Anira thinks her family’s trip to Rotorua will be a typical vacation. She’s prepared herself for a week of grudging participation as she fights off a latent phobia of volcanoes.
But this place has far greater and ancient secrets than she could ever have imagined. For its springs hold a hidden power—one that transforms those gifted by the spirits of the land.
Now Anira finds herself gifted with abilities she has never known. And there are others like her—both good and evil…
RotoVegas is the first book in the Earthcore series, and was my first introduction to the “taniwha” folklore of New Zealand.
RotoVegas is the first book in the Earthcore series, and was my first introduction to the “taniwha” folklore of New Zealand. Within Maori legend, this creature is a mystical being similar to a dragon (it also reminded me of the “thunderbird” of Native American culture). The local flavor of this legend adds character to the story’s mythology, and by extension, I learned a lot about New Zealand and Maori culture (the Maori language itself actually forms an essential plot element).The book contains many scenes with vivid descriptions of the local geography, flora, and fauna. New Zealand is a country I personally know very little about, but now I might want to visit it some day.
The book is quite readable, written in simple language that flows well and avoids choppiness. The story falls into the young adult genre, but I liked the fact that it breaks the standard YA trope of all the main characters being in the same age group—some of them are actually full-fledged adults with adult responsibilities. The book nevertheless maintains a very “comic book” feel throughout, and will definitely appeal to fans of Marvel or X-men style storylines. I actually think it would be interesting to see it adapted to graphic novel format—I had an impression of bright, vivid colors and imagery throughout the narrative.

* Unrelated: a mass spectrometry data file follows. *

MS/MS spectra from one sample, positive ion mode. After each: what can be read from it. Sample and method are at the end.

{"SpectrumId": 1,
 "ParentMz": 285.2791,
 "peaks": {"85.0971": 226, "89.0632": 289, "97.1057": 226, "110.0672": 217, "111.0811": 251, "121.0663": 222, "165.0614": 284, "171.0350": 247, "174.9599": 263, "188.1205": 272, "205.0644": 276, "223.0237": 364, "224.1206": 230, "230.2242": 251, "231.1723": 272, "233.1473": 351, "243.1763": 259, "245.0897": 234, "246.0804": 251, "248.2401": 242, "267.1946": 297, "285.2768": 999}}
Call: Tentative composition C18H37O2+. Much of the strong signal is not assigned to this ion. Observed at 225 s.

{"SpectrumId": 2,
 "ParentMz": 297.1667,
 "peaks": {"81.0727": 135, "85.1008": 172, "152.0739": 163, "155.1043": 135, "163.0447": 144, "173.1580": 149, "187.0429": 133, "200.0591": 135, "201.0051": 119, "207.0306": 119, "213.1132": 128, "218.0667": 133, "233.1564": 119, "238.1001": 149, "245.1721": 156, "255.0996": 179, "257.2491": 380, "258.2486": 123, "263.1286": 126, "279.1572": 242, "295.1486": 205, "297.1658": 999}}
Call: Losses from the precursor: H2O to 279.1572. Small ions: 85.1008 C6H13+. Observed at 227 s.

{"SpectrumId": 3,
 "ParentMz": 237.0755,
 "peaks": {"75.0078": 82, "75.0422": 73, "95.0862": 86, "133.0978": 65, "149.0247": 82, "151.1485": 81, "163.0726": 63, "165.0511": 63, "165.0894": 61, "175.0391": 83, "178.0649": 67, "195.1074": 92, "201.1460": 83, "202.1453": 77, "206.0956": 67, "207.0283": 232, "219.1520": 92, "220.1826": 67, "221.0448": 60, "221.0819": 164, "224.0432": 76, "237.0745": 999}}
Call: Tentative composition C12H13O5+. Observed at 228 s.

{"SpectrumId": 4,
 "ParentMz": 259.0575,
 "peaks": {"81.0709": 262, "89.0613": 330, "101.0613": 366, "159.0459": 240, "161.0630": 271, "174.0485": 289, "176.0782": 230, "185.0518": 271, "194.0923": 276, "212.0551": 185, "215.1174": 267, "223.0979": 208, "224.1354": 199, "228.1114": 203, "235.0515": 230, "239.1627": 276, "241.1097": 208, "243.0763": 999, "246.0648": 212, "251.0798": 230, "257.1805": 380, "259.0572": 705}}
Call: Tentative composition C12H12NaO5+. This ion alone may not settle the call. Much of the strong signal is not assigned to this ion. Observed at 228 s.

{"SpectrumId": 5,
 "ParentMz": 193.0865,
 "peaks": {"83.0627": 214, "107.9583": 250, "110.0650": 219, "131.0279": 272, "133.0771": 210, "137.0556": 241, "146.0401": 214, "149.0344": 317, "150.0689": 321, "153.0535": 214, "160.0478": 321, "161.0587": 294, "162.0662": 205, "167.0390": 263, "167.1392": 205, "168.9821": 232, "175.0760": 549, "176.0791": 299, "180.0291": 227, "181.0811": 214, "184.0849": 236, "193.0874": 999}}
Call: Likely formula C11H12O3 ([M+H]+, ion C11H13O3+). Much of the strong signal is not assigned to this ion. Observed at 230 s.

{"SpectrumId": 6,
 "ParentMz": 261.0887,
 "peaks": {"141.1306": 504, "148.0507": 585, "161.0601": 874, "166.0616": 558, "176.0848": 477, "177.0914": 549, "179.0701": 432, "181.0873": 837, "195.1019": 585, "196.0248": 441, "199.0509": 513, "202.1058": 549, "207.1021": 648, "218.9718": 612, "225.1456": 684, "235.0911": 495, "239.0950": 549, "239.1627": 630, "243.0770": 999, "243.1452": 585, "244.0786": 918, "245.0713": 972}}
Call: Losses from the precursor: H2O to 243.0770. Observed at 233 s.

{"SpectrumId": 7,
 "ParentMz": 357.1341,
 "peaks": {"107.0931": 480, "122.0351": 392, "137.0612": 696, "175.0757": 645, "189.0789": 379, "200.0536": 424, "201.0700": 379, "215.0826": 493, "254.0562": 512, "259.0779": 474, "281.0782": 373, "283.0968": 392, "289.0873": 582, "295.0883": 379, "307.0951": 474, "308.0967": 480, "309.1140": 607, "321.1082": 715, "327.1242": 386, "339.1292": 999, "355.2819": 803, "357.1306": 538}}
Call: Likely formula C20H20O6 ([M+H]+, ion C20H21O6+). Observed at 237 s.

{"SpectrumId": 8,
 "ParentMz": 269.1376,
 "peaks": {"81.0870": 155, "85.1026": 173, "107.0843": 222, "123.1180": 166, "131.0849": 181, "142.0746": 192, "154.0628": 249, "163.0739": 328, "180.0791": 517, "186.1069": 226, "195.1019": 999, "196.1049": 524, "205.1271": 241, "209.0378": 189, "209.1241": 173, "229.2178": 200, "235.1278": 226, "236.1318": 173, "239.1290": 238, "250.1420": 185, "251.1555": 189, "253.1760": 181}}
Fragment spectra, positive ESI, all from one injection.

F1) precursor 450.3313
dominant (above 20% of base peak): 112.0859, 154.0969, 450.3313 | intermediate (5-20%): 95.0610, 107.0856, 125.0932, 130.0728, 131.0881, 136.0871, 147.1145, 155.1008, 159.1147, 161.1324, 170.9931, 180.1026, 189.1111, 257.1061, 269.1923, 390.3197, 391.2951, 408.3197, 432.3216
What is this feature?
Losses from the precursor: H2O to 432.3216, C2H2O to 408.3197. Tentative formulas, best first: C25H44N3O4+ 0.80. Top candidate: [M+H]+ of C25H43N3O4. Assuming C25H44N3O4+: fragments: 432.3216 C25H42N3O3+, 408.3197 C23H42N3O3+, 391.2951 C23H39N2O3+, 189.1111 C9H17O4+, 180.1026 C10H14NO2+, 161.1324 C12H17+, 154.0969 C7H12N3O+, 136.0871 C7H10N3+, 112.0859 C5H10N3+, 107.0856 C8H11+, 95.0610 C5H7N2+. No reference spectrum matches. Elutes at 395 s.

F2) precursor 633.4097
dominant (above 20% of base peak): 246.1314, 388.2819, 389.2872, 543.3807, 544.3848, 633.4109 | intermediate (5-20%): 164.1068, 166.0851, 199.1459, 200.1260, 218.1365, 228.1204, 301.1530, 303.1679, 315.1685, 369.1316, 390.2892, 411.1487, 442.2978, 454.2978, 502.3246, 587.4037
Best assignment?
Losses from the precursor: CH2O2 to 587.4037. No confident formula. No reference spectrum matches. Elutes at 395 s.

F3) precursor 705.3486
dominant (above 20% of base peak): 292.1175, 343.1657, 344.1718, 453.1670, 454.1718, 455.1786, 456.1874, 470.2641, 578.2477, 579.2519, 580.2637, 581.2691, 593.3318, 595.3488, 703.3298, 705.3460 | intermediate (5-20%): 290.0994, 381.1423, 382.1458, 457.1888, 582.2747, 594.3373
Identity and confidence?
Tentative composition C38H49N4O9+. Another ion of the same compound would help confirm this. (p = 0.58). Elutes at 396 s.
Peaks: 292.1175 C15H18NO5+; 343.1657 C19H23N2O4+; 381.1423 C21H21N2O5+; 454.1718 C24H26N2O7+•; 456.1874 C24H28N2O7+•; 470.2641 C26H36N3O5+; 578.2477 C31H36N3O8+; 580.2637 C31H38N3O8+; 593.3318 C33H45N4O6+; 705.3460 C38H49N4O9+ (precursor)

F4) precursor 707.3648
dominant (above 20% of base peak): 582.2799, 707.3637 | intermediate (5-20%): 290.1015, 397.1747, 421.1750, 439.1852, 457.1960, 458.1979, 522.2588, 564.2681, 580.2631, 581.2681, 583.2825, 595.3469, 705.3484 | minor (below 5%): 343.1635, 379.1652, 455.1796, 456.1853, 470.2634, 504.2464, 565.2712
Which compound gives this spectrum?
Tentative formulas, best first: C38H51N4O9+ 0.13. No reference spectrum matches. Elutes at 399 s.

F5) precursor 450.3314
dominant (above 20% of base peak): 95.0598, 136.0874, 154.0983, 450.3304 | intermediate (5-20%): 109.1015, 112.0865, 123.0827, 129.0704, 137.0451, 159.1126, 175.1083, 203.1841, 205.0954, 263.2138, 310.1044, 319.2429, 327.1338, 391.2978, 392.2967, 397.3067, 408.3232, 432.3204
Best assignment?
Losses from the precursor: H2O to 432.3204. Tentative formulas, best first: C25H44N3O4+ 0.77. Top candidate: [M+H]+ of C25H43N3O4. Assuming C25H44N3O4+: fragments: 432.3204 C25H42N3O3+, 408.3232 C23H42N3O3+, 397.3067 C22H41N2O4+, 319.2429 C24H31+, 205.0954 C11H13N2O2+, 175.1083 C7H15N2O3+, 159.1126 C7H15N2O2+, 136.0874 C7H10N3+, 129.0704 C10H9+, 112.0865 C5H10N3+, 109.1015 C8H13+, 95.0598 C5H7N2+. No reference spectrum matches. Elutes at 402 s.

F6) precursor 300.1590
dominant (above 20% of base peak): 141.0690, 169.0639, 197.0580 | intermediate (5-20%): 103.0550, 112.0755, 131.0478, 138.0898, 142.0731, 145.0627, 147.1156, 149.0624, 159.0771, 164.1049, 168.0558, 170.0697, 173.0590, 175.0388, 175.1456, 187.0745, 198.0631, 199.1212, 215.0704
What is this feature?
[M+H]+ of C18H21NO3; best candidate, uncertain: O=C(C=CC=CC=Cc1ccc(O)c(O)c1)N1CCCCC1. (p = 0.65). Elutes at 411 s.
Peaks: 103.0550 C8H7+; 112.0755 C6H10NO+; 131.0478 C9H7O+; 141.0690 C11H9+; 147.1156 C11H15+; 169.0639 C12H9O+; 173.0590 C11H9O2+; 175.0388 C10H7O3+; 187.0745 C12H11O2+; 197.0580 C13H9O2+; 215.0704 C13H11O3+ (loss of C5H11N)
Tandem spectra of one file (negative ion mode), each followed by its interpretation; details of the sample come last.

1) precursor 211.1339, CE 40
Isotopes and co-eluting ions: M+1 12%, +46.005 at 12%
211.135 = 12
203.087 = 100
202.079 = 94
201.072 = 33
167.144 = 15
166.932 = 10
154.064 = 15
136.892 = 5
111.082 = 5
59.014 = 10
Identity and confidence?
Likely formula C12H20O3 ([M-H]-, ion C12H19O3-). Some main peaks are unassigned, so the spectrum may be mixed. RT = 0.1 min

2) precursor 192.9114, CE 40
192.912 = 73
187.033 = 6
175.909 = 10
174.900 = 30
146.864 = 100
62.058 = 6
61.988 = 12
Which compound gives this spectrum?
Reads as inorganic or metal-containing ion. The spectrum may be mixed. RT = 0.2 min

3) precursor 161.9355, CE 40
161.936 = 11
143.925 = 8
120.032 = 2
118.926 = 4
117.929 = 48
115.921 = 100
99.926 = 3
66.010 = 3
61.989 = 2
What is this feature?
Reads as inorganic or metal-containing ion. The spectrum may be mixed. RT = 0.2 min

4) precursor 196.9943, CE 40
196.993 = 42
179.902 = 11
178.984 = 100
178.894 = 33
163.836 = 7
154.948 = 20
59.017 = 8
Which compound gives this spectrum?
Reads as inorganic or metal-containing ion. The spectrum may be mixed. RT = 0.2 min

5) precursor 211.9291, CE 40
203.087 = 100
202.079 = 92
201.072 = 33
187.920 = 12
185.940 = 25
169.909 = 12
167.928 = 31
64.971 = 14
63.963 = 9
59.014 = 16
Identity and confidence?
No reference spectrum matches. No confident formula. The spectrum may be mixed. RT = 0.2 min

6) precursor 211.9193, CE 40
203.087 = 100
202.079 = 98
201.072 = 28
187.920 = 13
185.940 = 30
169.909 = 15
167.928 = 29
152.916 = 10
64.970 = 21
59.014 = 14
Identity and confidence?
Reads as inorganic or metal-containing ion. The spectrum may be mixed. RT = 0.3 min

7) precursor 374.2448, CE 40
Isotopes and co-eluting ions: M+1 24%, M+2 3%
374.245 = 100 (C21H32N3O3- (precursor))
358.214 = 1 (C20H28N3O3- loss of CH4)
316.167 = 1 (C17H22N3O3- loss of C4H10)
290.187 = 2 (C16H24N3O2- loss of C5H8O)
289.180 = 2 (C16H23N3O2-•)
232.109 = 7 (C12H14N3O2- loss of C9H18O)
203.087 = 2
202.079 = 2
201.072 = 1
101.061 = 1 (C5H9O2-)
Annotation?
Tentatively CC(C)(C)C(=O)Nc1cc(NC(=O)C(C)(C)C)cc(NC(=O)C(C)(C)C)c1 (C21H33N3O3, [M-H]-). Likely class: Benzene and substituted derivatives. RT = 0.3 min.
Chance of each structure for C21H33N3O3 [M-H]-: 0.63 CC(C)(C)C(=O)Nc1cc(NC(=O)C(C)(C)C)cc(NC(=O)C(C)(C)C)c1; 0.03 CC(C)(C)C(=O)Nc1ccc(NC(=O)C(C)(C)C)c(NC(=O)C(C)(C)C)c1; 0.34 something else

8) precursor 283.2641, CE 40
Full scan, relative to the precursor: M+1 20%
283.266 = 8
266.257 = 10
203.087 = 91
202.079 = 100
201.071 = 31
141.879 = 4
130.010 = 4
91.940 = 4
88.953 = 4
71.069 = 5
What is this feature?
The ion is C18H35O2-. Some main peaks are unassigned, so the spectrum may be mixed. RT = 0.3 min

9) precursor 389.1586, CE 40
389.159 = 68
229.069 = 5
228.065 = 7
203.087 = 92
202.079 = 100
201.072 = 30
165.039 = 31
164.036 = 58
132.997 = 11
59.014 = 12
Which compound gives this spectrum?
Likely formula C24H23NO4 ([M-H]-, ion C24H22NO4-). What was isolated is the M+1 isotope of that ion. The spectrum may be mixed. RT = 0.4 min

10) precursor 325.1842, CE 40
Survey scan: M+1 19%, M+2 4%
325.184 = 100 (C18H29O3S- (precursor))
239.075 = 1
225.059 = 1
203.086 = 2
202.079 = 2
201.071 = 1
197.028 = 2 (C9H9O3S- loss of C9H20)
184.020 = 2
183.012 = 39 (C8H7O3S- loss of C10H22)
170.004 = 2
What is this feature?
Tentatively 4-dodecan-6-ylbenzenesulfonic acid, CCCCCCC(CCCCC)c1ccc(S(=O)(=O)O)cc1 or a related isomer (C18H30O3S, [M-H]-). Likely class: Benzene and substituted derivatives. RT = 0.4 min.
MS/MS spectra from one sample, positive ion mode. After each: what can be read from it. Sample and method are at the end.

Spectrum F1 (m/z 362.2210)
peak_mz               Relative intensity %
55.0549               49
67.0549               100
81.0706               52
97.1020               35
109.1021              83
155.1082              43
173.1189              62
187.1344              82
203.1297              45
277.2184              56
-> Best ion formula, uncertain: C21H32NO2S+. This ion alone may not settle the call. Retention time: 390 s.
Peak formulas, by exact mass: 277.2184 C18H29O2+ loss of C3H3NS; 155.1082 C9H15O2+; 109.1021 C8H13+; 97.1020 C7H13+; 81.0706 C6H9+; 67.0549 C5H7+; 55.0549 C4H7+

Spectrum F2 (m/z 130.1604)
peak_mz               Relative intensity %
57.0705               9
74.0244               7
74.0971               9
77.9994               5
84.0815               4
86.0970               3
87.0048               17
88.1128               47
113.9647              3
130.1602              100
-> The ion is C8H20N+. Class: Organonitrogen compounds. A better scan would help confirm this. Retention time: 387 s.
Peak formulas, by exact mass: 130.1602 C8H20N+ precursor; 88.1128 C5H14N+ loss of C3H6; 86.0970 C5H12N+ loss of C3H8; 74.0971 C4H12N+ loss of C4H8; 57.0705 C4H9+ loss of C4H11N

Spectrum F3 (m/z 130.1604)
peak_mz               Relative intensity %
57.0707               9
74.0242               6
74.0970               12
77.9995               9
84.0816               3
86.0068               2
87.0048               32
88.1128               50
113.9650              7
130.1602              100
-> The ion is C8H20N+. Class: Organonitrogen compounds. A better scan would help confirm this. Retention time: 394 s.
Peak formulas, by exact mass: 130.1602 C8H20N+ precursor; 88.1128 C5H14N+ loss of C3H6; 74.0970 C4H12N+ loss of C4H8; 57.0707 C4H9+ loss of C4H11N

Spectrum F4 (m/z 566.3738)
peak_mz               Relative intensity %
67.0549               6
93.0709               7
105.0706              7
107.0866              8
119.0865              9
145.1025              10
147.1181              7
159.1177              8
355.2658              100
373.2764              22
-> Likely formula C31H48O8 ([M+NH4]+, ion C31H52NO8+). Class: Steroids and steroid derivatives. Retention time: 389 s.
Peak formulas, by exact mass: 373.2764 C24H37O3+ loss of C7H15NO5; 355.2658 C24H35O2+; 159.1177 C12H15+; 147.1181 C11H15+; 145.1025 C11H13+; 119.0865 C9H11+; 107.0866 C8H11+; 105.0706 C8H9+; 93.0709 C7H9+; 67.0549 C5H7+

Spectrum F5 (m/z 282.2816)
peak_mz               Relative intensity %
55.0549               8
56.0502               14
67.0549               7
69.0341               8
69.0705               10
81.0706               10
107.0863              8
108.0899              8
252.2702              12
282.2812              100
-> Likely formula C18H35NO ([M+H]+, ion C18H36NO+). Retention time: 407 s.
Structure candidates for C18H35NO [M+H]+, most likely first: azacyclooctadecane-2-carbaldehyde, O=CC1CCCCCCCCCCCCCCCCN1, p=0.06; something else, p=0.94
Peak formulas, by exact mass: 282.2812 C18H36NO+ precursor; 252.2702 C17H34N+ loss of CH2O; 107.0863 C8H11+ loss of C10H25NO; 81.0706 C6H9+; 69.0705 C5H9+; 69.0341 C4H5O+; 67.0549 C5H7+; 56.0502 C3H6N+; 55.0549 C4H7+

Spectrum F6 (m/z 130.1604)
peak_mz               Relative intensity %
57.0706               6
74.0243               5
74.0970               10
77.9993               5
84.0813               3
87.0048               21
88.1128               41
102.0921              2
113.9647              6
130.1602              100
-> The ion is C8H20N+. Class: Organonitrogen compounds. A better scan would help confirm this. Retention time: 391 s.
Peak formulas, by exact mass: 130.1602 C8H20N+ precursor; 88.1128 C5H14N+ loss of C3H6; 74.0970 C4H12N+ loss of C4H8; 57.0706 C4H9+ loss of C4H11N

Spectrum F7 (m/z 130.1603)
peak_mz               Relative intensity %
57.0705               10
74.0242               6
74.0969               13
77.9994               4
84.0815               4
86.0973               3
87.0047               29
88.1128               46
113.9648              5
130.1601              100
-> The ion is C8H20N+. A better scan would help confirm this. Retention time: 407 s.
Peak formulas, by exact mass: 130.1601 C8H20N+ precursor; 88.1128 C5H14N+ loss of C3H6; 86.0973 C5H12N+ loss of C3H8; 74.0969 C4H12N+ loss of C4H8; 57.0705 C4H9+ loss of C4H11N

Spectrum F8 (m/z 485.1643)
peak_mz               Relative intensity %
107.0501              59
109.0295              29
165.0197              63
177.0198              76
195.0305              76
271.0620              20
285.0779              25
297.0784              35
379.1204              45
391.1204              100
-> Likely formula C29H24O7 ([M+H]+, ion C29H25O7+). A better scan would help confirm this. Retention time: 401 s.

The story is built upon two central mysteries that are revealed gradually: one is the source of the newfound abilities of the protagonist and her friends, the other being the identity of the antagonist. The use of two mysteries as opposed to one is both a strength and a weakness. Suspense and point-of-view is used to great effect, and it was fascinating to follow Anira’s mental journey as she discovers the things she is able to do as well as their link to a geothermal spring. On the other hand, the fact that the villain is concealed for so long hampers his impact upon the narrative. I can understand the reason for this, however. This book is the first installment in what looks to be a very extensive series, so I would expect a far greater amount of stage-setting than the sequels. I do also feel like there were a number of loose threads at the end, but I would attribute this to the same reason. The one other issue is that the pacing can feel a bit slow at times, but the author does well in introducing a variety of elements to hold the reader’s interest.
Do we use our abilities to help others or to benefit ourselves at others’ expense?
RotoVegas contains no profanity or sexual content, and I also appreciated its theme of moral choice regarding “gifts”. Do we use our abilities to help others or to benefit ourselves at others’ expense? All in all, I would recommend it as a fun, clean read to both adolescents and adults.